Published on July 28th, 2017 | by Sakshi Gupta0
Alastair Cook: England’s best man for a reason
When Morne Morkel made a loud appeal against Alastair Cook and the on-field umpire Alim Dar raised his finger immediately, the approximate 20,000 spectators at the Oval went silent, praying for an edge or too much height. The replays, however, showed Cook was beaten in the knee and the ball was hitting the bails. Disappointed Cook, once again eluded of a Test century, walked off the field. But the fans, his teammates and everyone watching the match across the globe would have realised that with a resilient knock of 88 from 200 balls, Cook might have pulled England back into the series. After winning the opening Test against South Africa at the Lord’s the hosts lost the second match at Nottingham.
Just because a player is going through a tough patch at present does not declare that he is not the best in his country anymore; especially a player like Cook, who has numerous records backing him as England’s best batsman, by far.
Cook’s start in Test cricket, since his debut in 2006, were incredible and he had shown signs of becoming the best-ever batsman played for England. In the first six years, his average fell below 40 only in one season and otherwise it had always been 43 or more. In 2011, he scored at an average of 80+ in eight Tests before succeeding Andrew Strauss as England’s new Test captain. In the progressing years, he would go on to become the highest run-scorer for England in Tests with 11, 262 runs in 143 Tests with the 143rd Test still underway. Cook already has recorded 30 centuries in Test cricket and the next best in England has 20.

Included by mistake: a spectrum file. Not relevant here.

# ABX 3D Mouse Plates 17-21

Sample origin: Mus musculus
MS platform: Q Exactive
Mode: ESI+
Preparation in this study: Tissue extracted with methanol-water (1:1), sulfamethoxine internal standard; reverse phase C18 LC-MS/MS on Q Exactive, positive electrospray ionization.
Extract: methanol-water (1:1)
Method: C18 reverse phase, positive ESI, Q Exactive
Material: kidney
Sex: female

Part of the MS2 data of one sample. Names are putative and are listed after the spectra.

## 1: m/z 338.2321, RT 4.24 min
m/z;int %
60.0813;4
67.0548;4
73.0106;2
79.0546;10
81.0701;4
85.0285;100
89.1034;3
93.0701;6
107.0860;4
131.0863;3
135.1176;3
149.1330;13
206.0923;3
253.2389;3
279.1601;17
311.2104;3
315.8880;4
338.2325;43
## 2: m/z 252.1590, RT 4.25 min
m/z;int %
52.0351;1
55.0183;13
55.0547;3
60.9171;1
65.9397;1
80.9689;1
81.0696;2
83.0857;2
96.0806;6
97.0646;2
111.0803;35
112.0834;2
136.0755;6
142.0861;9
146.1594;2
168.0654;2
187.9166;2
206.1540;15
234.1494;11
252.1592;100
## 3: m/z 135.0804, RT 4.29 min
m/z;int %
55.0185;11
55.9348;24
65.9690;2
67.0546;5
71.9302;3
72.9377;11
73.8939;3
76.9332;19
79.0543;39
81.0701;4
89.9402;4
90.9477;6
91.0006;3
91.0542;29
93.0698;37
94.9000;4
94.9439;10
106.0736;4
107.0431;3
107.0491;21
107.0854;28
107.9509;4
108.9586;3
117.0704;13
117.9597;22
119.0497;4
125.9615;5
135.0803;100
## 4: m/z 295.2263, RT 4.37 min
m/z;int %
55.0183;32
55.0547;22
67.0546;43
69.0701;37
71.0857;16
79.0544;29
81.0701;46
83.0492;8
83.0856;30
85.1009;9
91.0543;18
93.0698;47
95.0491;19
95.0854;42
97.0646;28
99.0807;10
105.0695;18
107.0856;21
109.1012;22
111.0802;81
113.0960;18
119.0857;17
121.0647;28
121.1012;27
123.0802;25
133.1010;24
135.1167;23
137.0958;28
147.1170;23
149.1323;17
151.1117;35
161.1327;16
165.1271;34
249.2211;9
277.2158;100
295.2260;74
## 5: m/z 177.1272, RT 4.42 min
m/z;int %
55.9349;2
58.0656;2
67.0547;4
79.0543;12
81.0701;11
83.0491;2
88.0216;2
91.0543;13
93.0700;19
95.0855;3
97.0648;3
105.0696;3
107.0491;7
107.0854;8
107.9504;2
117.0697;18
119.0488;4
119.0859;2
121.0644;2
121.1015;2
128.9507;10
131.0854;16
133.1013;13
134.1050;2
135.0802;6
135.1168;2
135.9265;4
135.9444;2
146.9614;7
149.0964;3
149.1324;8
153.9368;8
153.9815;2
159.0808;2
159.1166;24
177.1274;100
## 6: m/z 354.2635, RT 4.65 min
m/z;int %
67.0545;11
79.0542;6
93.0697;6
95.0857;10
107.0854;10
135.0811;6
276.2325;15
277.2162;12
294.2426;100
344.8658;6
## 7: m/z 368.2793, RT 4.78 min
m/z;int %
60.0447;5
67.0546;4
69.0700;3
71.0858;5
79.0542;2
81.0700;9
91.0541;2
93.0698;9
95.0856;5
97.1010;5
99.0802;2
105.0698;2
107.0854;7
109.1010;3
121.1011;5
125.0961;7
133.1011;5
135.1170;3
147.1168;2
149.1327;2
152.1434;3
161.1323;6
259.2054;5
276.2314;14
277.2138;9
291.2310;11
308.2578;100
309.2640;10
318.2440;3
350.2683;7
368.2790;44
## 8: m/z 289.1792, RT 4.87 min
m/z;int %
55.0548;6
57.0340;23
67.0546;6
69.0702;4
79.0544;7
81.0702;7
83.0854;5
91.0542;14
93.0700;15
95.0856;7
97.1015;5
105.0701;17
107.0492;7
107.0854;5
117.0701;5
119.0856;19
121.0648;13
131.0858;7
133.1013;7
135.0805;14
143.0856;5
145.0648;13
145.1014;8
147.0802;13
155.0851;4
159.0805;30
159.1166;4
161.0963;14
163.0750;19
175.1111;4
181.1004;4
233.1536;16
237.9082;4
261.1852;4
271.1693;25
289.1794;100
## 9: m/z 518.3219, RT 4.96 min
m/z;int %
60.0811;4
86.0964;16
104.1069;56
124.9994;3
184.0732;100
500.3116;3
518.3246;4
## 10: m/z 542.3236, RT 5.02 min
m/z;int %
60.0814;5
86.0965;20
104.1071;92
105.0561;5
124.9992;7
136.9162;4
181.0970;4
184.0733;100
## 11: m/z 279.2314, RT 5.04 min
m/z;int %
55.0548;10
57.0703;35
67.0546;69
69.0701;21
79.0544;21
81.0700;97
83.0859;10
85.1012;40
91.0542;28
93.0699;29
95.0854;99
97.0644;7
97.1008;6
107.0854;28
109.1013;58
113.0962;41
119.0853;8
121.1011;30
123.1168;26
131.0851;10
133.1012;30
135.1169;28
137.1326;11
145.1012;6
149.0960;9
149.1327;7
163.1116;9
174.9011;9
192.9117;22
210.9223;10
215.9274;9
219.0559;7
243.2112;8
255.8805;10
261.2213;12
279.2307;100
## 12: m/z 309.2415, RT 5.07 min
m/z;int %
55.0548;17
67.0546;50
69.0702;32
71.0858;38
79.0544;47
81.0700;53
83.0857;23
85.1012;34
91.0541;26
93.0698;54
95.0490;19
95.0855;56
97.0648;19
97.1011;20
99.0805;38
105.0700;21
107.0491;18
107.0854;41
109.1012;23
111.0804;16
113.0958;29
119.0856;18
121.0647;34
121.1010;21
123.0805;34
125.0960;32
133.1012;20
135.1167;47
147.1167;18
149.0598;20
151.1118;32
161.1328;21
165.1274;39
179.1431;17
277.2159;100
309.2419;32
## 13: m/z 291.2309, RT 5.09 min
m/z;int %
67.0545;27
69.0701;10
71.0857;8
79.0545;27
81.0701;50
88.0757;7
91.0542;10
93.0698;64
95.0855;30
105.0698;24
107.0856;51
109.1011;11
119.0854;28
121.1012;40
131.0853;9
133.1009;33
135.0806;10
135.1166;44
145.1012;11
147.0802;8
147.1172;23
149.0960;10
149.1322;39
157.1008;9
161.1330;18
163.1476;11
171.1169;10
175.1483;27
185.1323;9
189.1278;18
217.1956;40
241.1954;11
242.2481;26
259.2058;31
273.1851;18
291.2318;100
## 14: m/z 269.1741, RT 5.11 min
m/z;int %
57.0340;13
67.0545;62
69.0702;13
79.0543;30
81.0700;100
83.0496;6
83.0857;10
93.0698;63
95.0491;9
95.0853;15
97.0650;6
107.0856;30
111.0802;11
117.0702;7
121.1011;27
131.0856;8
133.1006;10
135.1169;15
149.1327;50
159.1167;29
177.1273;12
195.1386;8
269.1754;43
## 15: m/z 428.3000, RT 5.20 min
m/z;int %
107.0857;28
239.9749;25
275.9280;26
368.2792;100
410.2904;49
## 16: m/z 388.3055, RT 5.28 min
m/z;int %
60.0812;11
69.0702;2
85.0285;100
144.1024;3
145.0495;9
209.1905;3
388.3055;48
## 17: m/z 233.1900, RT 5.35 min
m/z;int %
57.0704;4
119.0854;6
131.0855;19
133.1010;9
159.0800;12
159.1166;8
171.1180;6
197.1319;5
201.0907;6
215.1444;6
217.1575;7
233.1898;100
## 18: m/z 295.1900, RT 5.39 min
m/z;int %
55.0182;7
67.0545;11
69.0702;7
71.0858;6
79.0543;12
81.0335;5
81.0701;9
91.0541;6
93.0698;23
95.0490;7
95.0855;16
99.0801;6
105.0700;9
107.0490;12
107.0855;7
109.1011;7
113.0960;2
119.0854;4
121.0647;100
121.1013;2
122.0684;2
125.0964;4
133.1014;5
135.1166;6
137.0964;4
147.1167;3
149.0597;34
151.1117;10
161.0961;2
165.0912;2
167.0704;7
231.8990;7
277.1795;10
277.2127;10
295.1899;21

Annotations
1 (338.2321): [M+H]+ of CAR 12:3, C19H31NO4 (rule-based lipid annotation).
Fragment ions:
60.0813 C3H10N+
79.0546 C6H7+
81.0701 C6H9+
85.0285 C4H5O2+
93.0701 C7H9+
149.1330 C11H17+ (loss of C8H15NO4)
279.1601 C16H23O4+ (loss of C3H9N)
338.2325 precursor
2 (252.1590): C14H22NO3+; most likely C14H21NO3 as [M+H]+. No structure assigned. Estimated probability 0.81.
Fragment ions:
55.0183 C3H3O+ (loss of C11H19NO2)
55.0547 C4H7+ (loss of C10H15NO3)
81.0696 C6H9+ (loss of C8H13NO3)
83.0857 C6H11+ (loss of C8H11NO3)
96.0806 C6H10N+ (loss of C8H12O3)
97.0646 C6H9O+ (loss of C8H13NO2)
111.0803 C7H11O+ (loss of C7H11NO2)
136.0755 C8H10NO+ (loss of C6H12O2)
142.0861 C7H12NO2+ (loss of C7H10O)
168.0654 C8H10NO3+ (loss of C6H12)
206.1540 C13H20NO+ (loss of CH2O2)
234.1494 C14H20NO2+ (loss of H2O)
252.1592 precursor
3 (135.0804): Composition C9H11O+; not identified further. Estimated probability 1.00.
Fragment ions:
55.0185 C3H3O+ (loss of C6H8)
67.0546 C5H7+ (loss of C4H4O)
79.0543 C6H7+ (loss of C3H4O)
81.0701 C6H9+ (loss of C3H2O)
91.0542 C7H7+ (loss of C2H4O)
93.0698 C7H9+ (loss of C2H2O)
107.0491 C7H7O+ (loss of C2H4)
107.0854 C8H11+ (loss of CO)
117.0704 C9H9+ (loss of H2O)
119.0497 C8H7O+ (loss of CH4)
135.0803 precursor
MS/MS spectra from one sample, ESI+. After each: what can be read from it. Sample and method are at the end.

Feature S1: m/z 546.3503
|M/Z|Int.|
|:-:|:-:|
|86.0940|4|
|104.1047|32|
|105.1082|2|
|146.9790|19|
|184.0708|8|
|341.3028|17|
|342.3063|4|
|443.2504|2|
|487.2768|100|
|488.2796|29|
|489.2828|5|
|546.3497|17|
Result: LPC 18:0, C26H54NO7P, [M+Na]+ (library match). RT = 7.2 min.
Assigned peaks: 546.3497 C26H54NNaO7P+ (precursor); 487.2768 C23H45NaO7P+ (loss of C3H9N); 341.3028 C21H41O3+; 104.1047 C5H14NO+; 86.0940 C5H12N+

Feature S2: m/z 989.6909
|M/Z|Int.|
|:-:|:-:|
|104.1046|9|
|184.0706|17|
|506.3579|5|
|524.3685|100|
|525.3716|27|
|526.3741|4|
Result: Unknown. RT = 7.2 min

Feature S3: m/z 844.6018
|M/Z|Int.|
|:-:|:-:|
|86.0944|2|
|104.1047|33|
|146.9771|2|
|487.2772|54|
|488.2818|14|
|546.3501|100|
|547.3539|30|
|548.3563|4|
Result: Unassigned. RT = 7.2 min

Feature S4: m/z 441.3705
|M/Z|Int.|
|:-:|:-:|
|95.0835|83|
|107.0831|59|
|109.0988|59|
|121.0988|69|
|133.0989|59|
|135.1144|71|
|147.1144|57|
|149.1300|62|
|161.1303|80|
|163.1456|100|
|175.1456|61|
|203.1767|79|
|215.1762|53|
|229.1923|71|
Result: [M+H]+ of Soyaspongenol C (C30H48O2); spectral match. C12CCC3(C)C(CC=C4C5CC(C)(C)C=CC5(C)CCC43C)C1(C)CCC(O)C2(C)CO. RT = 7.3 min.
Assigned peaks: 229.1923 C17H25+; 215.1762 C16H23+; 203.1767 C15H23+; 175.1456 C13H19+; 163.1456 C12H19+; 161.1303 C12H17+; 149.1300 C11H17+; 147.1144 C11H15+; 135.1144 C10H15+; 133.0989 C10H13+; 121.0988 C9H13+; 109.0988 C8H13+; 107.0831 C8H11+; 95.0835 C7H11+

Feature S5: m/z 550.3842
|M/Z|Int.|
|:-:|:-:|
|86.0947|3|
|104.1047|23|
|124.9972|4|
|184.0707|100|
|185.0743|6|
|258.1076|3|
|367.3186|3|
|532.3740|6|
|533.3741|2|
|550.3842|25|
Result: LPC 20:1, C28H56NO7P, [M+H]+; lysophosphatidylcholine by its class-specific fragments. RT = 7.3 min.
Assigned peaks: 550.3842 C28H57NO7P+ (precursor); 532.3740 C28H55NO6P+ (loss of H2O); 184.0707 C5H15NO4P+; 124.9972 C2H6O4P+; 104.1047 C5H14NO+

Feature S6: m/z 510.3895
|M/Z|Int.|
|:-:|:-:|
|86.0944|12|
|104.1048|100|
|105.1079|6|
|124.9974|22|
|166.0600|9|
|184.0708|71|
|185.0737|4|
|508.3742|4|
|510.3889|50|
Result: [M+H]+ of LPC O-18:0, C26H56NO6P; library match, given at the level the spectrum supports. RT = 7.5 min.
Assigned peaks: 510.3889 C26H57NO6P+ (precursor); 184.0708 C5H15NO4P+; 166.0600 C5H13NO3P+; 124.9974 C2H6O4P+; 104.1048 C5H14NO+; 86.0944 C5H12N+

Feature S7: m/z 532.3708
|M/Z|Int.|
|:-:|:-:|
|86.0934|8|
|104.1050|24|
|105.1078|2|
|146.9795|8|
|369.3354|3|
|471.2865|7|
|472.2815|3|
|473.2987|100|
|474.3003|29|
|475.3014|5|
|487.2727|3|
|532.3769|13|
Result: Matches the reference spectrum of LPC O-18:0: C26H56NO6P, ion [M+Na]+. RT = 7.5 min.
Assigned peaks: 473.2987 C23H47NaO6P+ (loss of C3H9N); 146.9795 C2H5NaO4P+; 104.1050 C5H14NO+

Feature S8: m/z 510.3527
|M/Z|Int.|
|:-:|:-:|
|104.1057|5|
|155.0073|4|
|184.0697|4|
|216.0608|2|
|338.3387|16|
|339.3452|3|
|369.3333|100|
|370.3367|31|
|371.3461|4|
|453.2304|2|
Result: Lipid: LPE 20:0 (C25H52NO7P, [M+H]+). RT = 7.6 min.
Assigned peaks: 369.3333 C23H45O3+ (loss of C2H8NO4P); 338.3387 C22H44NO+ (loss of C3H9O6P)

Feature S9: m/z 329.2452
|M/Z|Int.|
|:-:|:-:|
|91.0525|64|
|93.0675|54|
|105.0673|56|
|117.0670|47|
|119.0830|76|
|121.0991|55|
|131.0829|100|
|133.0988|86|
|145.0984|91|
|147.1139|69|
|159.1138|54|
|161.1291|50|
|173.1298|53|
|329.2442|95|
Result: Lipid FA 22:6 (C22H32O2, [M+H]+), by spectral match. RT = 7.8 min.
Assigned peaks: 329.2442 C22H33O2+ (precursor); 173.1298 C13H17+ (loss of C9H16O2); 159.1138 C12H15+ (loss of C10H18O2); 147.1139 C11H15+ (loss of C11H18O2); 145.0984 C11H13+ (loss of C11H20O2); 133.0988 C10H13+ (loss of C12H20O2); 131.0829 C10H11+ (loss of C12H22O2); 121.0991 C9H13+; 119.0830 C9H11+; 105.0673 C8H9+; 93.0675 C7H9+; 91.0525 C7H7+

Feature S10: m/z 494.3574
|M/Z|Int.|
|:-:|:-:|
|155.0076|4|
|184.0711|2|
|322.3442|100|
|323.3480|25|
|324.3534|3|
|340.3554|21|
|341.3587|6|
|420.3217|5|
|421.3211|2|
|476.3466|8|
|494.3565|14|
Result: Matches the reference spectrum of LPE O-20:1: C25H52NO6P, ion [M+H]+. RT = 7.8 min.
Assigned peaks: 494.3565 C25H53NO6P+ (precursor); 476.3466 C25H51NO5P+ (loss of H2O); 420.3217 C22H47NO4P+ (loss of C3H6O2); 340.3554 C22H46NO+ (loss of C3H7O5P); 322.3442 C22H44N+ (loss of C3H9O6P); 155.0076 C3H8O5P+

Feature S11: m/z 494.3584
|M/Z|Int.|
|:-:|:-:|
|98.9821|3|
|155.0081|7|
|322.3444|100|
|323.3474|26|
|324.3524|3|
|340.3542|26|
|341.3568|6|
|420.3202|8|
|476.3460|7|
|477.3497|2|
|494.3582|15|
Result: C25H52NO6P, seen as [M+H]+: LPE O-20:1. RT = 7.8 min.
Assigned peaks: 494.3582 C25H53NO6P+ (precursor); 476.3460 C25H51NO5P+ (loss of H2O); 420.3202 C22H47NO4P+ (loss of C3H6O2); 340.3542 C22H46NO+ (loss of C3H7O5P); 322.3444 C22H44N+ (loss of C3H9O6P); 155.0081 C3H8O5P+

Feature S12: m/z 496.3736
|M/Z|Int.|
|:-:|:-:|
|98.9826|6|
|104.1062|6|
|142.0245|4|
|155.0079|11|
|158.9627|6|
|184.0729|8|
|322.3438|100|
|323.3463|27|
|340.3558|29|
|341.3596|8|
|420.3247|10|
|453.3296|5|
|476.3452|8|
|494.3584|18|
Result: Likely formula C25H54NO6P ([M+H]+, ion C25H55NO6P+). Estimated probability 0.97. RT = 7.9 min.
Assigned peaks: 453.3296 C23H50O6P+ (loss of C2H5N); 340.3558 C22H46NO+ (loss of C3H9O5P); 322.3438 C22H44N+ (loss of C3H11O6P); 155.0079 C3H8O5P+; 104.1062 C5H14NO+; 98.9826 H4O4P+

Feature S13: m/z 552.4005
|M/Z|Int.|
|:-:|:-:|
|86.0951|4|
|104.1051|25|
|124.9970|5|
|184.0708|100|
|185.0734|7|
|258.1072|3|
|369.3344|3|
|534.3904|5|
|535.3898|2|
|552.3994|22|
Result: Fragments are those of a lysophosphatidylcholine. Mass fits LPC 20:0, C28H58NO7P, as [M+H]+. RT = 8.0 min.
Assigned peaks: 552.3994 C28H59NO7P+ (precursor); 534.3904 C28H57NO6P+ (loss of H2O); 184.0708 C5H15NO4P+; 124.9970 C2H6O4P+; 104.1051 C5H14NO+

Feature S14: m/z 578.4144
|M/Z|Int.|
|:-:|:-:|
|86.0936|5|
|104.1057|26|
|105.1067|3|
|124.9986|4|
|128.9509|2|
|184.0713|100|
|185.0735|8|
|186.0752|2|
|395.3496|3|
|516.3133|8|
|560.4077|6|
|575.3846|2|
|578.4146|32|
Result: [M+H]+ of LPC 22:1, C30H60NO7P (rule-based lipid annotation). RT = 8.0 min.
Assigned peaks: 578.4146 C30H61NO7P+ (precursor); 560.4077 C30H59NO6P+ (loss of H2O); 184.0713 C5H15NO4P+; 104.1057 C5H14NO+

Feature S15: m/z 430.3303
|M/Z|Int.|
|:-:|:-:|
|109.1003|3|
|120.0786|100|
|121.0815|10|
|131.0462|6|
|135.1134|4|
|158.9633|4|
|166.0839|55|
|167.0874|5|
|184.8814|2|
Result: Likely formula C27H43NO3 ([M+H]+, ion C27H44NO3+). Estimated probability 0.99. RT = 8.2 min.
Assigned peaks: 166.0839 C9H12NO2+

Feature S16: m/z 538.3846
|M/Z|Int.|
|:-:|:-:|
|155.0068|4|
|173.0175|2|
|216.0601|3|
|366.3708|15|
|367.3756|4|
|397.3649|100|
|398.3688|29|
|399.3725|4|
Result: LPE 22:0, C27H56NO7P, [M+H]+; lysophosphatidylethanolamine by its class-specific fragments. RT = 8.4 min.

The pressure of captaincy tends to take a toll at any player’s form. And why not? After all, they are human beings too. Even legendary Ian Botham’s form was hit by the massive pressure of captaincy. He is still considered to be one of the greatest played for England. Cook’s captaincy kicked off with flying colours. He became the first English captain to score at least one hundred in his first five Tests. Although his average as a captain continues to be better than his overall so far in the Tests, he has faced consistency issues, following he was named England’s captain. His character as a batsman has always been similar to his character as a captain: persistent and firm but somehow Cook has missed on the sparkle that would give him the tag of the best-ever, be it as a captain or batsman.
His determination and self-belief have brought him a long way. He recently became the youngest man to record 10, 000 Test runs and he became the first-ever England cricketer to be a part of 50 Test victories. Even if there are doubts about his nature of captaincy, two back-to-back Ashes victories at home should shut up his critics. Under his captaincy, England drubbed India twice, New Zealand, and South Africa and of course the win Ashes wins at home. Out of 59 Tests, in which he captained, England won 24. In terms of No. of Test wins as a captain, he holds the joint-second position with Strauss behind Michael Vaughan’s 26 Test wins.